There are movie stars and shady characters, and then there's Mary ...
If you listen closely, you can still hear:
- Frank, Sammy, Dean, Peter and Joey echoing down the decades.
- Backroom money deals with Michigan mobsters and hitmen.
- 1950s nightclub crowds howling at the humor of Rowan and Martin.
- Analog noise from casino-floor jackpots.
- And – in winter – the winds off Lake Tahoe rattling the windows of vacant rooms.
The Tahoe Biltmore Lodge and Casino, all aging wood and worn carpet, has been perched at the lake’s less-glitzy north shore since 1946. It’s still there, more as a reminder of a bygone era than as a real competitor to Reno’s big-city vibe or the modern-day ski scene of Stateline.
It is a place of distant memories, sustained primarily because those memories are so rich.
The Biltmore was built the year after World War II ended by Joseph and Nathan Blumenfeld, two Jewish brothers from San Francisco. Their parents were refugees from Austria who spoke only Yiddish. The boys became Bay Area theater moguls who saw profits and prestige in trying to crack into Nevada's gaming world.
But expectations fell short, a familiar story for the Biltmore, and they sold out. The casino’s history has been one of high hopes, modest improvements, changing names, surging popularity, fallen dreams, repeat. For a time, Lincoln and Meta Fitzgerald were owners. Lincoln, once a rumored associate of Detroit’s notorious Purple Gang, was shot twice in Reno but both times asked police not to investigate.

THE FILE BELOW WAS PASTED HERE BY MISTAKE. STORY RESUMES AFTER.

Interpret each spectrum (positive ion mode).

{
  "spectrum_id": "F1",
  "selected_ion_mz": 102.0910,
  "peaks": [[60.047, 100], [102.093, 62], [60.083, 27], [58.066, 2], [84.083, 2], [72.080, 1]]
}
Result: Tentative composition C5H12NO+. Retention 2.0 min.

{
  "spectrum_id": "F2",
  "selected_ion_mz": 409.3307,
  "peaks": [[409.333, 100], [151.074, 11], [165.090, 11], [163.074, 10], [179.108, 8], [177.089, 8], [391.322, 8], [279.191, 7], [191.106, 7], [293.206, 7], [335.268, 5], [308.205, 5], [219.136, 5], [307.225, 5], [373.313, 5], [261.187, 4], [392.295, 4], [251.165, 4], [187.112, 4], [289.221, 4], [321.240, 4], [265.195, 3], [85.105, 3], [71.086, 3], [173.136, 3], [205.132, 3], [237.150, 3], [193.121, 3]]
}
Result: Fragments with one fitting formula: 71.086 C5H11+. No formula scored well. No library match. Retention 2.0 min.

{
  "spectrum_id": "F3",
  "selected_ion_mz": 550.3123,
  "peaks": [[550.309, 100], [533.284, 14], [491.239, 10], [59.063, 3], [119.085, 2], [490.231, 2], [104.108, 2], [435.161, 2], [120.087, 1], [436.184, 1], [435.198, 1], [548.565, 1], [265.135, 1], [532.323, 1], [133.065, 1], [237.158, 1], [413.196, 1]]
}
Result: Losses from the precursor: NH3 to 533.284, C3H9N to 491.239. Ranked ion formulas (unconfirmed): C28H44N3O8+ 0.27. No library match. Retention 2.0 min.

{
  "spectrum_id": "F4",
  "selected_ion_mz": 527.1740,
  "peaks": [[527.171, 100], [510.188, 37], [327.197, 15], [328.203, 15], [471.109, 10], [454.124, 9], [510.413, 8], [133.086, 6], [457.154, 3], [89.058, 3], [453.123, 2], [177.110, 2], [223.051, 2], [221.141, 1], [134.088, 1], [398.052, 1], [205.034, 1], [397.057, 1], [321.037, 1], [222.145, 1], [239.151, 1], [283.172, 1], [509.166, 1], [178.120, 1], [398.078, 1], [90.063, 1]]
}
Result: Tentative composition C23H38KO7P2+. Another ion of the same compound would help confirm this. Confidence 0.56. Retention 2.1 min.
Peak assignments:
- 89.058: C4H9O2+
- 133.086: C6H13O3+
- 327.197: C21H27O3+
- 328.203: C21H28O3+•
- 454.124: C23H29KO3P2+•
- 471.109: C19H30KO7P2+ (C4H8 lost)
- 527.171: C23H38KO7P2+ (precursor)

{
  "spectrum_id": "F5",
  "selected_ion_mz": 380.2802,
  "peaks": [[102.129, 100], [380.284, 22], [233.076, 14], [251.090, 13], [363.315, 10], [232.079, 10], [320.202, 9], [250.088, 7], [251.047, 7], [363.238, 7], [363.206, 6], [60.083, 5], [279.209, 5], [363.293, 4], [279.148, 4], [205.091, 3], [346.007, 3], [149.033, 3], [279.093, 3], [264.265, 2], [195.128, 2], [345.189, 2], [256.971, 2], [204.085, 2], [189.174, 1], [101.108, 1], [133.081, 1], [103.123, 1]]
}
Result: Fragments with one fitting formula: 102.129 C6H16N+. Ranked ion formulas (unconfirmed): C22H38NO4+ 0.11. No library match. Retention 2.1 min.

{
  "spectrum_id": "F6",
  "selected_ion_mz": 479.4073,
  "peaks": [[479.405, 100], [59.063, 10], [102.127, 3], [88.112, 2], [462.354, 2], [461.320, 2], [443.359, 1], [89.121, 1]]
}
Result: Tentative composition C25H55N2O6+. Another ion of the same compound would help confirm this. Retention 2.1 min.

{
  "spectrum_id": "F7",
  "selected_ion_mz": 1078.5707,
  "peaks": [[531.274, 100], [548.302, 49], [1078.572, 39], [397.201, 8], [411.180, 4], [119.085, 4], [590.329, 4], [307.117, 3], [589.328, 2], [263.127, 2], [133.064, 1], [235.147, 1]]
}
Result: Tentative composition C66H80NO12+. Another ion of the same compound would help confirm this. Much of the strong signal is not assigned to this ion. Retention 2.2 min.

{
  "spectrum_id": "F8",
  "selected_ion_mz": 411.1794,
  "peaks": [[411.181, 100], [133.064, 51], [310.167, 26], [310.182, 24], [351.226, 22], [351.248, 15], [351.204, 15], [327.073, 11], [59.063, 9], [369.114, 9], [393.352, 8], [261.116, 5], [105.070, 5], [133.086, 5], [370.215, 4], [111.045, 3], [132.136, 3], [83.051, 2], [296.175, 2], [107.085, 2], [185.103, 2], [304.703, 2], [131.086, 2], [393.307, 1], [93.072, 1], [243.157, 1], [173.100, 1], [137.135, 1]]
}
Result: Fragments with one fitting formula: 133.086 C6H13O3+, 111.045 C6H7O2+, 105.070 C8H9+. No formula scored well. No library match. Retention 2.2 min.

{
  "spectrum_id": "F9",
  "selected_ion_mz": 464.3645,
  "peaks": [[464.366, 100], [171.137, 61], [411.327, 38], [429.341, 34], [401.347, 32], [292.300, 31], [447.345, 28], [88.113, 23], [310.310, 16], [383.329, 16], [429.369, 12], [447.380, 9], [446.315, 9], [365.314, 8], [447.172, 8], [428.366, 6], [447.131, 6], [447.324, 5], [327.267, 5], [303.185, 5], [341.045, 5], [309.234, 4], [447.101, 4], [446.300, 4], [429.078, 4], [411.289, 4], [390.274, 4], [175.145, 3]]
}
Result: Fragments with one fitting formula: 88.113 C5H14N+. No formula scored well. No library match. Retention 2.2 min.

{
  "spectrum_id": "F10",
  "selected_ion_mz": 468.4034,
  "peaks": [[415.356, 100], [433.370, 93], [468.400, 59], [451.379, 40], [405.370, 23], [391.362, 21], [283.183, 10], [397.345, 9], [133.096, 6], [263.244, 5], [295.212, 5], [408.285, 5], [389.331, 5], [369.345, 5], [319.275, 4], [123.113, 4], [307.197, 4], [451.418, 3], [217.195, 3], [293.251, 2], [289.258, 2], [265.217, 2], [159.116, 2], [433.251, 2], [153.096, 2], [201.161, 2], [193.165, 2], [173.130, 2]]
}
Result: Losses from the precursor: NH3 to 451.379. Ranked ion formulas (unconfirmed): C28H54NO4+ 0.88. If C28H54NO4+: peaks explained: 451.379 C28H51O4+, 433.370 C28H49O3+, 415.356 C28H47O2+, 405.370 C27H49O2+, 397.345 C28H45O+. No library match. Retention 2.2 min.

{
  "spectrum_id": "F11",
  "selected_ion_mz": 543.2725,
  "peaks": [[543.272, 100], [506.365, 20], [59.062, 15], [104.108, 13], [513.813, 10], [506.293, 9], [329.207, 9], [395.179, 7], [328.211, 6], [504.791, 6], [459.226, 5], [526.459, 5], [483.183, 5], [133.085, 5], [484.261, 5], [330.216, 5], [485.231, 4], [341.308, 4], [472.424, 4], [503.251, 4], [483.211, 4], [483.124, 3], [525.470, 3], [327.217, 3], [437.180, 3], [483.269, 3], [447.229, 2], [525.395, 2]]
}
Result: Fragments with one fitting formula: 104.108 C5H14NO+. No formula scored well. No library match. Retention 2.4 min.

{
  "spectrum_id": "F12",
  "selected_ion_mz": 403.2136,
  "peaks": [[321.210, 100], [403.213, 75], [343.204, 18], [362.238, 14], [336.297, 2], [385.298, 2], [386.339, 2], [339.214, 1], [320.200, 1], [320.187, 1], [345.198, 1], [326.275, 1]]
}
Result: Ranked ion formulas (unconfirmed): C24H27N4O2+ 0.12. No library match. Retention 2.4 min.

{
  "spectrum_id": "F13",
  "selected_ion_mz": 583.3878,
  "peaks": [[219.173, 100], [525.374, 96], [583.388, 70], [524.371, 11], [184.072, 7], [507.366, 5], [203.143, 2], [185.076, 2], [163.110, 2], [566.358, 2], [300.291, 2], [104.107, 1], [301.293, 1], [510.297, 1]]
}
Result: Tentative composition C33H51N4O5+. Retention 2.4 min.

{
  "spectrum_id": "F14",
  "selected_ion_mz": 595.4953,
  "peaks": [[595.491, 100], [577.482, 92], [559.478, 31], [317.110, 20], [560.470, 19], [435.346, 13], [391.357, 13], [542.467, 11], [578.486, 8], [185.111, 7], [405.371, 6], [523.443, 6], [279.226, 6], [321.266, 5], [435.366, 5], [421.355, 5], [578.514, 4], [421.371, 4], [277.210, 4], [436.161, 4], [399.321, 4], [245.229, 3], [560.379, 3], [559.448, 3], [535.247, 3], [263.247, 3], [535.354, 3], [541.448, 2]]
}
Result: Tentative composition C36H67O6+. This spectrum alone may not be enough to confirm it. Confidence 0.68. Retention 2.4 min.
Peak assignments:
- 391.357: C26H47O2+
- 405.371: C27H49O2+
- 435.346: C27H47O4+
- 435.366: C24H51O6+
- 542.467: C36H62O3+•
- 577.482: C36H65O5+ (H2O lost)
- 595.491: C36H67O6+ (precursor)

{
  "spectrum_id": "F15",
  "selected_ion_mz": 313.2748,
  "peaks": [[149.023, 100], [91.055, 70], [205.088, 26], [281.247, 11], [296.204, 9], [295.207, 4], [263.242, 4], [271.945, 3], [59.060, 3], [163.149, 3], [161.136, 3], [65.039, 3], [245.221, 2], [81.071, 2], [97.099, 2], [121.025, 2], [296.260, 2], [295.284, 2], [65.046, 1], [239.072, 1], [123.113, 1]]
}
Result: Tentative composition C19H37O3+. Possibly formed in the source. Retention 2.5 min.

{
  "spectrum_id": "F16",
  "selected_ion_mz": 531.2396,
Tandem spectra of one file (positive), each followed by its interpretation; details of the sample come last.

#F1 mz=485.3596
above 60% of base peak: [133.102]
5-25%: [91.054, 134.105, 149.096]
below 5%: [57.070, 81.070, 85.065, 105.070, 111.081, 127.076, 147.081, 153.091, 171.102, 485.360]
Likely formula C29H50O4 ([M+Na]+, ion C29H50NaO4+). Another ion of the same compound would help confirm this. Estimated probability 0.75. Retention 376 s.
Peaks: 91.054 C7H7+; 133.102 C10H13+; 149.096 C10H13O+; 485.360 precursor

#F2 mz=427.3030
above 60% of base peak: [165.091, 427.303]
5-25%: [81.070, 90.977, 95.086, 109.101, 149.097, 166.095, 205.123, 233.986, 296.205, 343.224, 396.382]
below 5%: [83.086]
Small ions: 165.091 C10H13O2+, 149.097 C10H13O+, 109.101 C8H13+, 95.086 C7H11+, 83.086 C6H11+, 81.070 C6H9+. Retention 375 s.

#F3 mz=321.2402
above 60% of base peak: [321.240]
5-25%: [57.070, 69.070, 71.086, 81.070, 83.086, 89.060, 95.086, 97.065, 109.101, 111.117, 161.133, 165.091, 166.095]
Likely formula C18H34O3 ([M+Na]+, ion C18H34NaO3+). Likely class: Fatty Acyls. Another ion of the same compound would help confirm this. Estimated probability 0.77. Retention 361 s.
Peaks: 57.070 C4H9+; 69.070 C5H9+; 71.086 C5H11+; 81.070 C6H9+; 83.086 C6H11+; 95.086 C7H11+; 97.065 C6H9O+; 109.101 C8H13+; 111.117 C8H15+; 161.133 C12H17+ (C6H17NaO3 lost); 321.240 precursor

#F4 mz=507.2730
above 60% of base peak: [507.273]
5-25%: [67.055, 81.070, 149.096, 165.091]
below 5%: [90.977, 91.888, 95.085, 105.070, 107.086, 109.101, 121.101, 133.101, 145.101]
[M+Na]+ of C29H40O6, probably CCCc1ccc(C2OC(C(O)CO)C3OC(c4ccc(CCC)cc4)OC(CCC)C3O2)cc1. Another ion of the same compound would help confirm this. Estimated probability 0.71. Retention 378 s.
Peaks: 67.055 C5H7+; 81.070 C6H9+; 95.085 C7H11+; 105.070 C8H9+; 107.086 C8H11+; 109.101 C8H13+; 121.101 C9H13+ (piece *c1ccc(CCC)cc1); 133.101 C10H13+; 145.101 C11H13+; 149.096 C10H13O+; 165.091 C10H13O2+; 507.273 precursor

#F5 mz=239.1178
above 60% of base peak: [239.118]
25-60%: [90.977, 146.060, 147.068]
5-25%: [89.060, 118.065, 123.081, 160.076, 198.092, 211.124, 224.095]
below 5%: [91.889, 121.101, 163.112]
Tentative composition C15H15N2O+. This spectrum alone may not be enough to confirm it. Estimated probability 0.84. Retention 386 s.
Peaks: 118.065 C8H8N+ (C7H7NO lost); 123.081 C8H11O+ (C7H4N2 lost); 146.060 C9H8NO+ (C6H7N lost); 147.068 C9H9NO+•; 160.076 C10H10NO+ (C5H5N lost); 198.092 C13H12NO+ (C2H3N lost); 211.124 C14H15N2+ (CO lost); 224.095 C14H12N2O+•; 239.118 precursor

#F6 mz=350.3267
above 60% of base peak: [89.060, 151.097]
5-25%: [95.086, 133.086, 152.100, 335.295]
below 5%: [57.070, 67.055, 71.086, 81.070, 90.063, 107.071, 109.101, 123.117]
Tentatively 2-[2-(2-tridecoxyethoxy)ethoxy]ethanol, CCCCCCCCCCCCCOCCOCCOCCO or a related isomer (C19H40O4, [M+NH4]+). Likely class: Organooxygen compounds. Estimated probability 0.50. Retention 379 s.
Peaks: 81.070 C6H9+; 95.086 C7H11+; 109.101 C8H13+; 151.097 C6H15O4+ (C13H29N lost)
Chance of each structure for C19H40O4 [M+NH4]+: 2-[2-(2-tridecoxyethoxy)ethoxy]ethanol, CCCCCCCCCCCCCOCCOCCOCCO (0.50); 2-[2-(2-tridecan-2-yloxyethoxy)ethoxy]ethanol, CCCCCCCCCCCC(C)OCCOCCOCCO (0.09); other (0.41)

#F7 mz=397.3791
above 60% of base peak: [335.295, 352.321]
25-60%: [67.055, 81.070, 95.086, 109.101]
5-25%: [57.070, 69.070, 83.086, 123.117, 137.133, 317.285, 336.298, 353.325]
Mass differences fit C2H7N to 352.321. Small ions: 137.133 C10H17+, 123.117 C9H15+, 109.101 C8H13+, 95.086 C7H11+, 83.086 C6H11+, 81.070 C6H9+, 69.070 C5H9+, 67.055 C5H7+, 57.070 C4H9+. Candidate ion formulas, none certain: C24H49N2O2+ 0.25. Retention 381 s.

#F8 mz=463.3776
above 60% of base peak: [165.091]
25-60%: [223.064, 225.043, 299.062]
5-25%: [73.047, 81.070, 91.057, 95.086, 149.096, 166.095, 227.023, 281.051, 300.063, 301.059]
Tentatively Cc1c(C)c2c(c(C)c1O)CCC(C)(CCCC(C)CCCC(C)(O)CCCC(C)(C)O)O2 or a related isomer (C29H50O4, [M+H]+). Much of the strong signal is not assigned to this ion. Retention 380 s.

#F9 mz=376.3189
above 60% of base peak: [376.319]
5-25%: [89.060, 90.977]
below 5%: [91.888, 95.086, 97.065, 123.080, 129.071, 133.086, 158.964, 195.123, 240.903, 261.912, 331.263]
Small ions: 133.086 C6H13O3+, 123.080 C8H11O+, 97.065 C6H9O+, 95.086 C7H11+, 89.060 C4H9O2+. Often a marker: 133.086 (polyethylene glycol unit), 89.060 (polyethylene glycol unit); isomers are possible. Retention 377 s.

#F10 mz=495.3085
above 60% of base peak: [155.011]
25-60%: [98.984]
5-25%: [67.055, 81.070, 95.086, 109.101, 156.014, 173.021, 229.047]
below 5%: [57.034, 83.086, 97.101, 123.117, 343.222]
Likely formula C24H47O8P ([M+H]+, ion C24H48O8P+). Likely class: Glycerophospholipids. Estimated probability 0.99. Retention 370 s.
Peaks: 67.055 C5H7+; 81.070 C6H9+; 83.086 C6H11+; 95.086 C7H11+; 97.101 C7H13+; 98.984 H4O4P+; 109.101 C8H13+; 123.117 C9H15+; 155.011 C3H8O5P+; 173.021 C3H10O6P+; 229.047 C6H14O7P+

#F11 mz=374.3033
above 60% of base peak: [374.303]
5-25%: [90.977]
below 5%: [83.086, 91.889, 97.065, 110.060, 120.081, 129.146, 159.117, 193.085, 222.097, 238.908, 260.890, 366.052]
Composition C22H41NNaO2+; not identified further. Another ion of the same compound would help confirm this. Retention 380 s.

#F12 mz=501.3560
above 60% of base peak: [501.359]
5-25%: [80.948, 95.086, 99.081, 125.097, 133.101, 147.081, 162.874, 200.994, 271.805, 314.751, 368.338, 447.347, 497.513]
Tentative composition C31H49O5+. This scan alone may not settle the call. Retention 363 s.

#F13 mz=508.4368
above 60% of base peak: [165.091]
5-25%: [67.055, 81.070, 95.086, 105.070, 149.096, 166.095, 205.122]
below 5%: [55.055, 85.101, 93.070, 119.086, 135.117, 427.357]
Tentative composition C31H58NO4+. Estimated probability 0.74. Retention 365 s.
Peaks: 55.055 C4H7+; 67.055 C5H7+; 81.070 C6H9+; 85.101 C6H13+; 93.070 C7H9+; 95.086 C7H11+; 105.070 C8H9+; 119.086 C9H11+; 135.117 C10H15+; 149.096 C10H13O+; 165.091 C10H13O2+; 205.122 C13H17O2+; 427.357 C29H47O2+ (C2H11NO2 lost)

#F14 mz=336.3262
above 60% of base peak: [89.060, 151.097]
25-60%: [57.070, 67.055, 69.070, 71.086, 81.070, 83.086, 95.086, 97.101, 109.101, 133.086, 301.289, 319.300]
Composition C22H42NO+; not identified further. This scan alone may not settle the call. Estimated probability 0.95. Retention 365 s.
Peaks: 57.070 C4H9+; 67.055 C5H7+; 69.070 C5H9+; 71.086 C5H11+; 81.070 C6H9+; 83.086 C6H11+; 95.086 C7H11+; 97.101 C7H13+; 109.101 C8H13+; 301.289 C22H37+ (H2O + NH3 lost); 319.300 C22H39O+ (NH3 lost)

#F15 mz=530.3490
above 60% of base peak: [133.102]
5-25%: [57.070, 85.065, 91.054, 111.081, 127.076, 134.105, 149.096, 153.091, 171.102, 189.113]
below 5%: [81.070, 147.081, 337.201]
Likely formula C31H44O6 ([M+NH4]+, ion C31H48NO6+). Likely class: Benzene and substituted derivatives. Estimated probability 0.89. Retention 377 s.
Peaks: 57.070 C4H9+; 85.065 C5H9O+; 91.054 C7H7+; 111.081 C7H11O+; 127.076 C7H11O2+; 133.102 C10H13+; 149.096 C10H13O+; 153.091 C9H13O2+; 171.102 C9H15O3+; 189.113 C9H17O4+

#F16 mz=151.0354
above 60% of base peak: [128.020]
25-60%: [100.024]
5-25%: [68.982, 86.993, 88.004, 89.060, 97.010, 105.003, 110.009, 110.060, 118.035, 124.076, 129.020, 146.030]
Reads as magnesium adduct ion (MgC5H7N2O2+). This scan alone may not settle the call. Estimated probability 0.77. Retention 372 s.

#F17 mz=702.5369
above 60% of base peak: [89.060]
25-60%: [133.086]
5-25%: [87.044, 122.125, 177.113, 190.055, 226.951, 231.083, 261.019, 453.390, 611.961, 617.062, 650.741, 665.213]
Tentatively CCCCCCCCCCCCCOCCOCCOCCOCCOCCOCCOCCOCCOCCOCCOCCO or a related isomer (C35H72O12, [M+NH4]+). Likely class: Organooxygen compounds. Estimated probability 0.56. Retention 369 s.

The Crystal Bay casino had its glory years in the 1950s and ‘60s. The Rat Pack – Frank Sinatra, Sammy Davis Jr., Dean Martin, Joey Bishop and Peter Lawford – appeared in its Nevada Room. So did comedian Phylliss Diller, entertainer Rudy Vallee and TV personality Regis Philbin.
Perhaps its most famous performer was a cabaret dancer known only as Mary. The story goes that she was killed in a car accident on Mount Rose Highway sometime in the late 1960s. Since then, she has appeared throughout the hotel and casino – usually wearing a hippie-era mini skirt. Sounds far-fetched, but the story of Mary is part of every new employee’s orientation.
The Biltmore today is a reminder of yesteryear, a throwback casino whose walls are dotted with pictures of an incredible history. And if you listen closely, you can still hear Sinatra singing. And if you look closely, you might catch a glimpse of Mary dancing through the halls.
Kevin @ Lake Tahoe Trading Company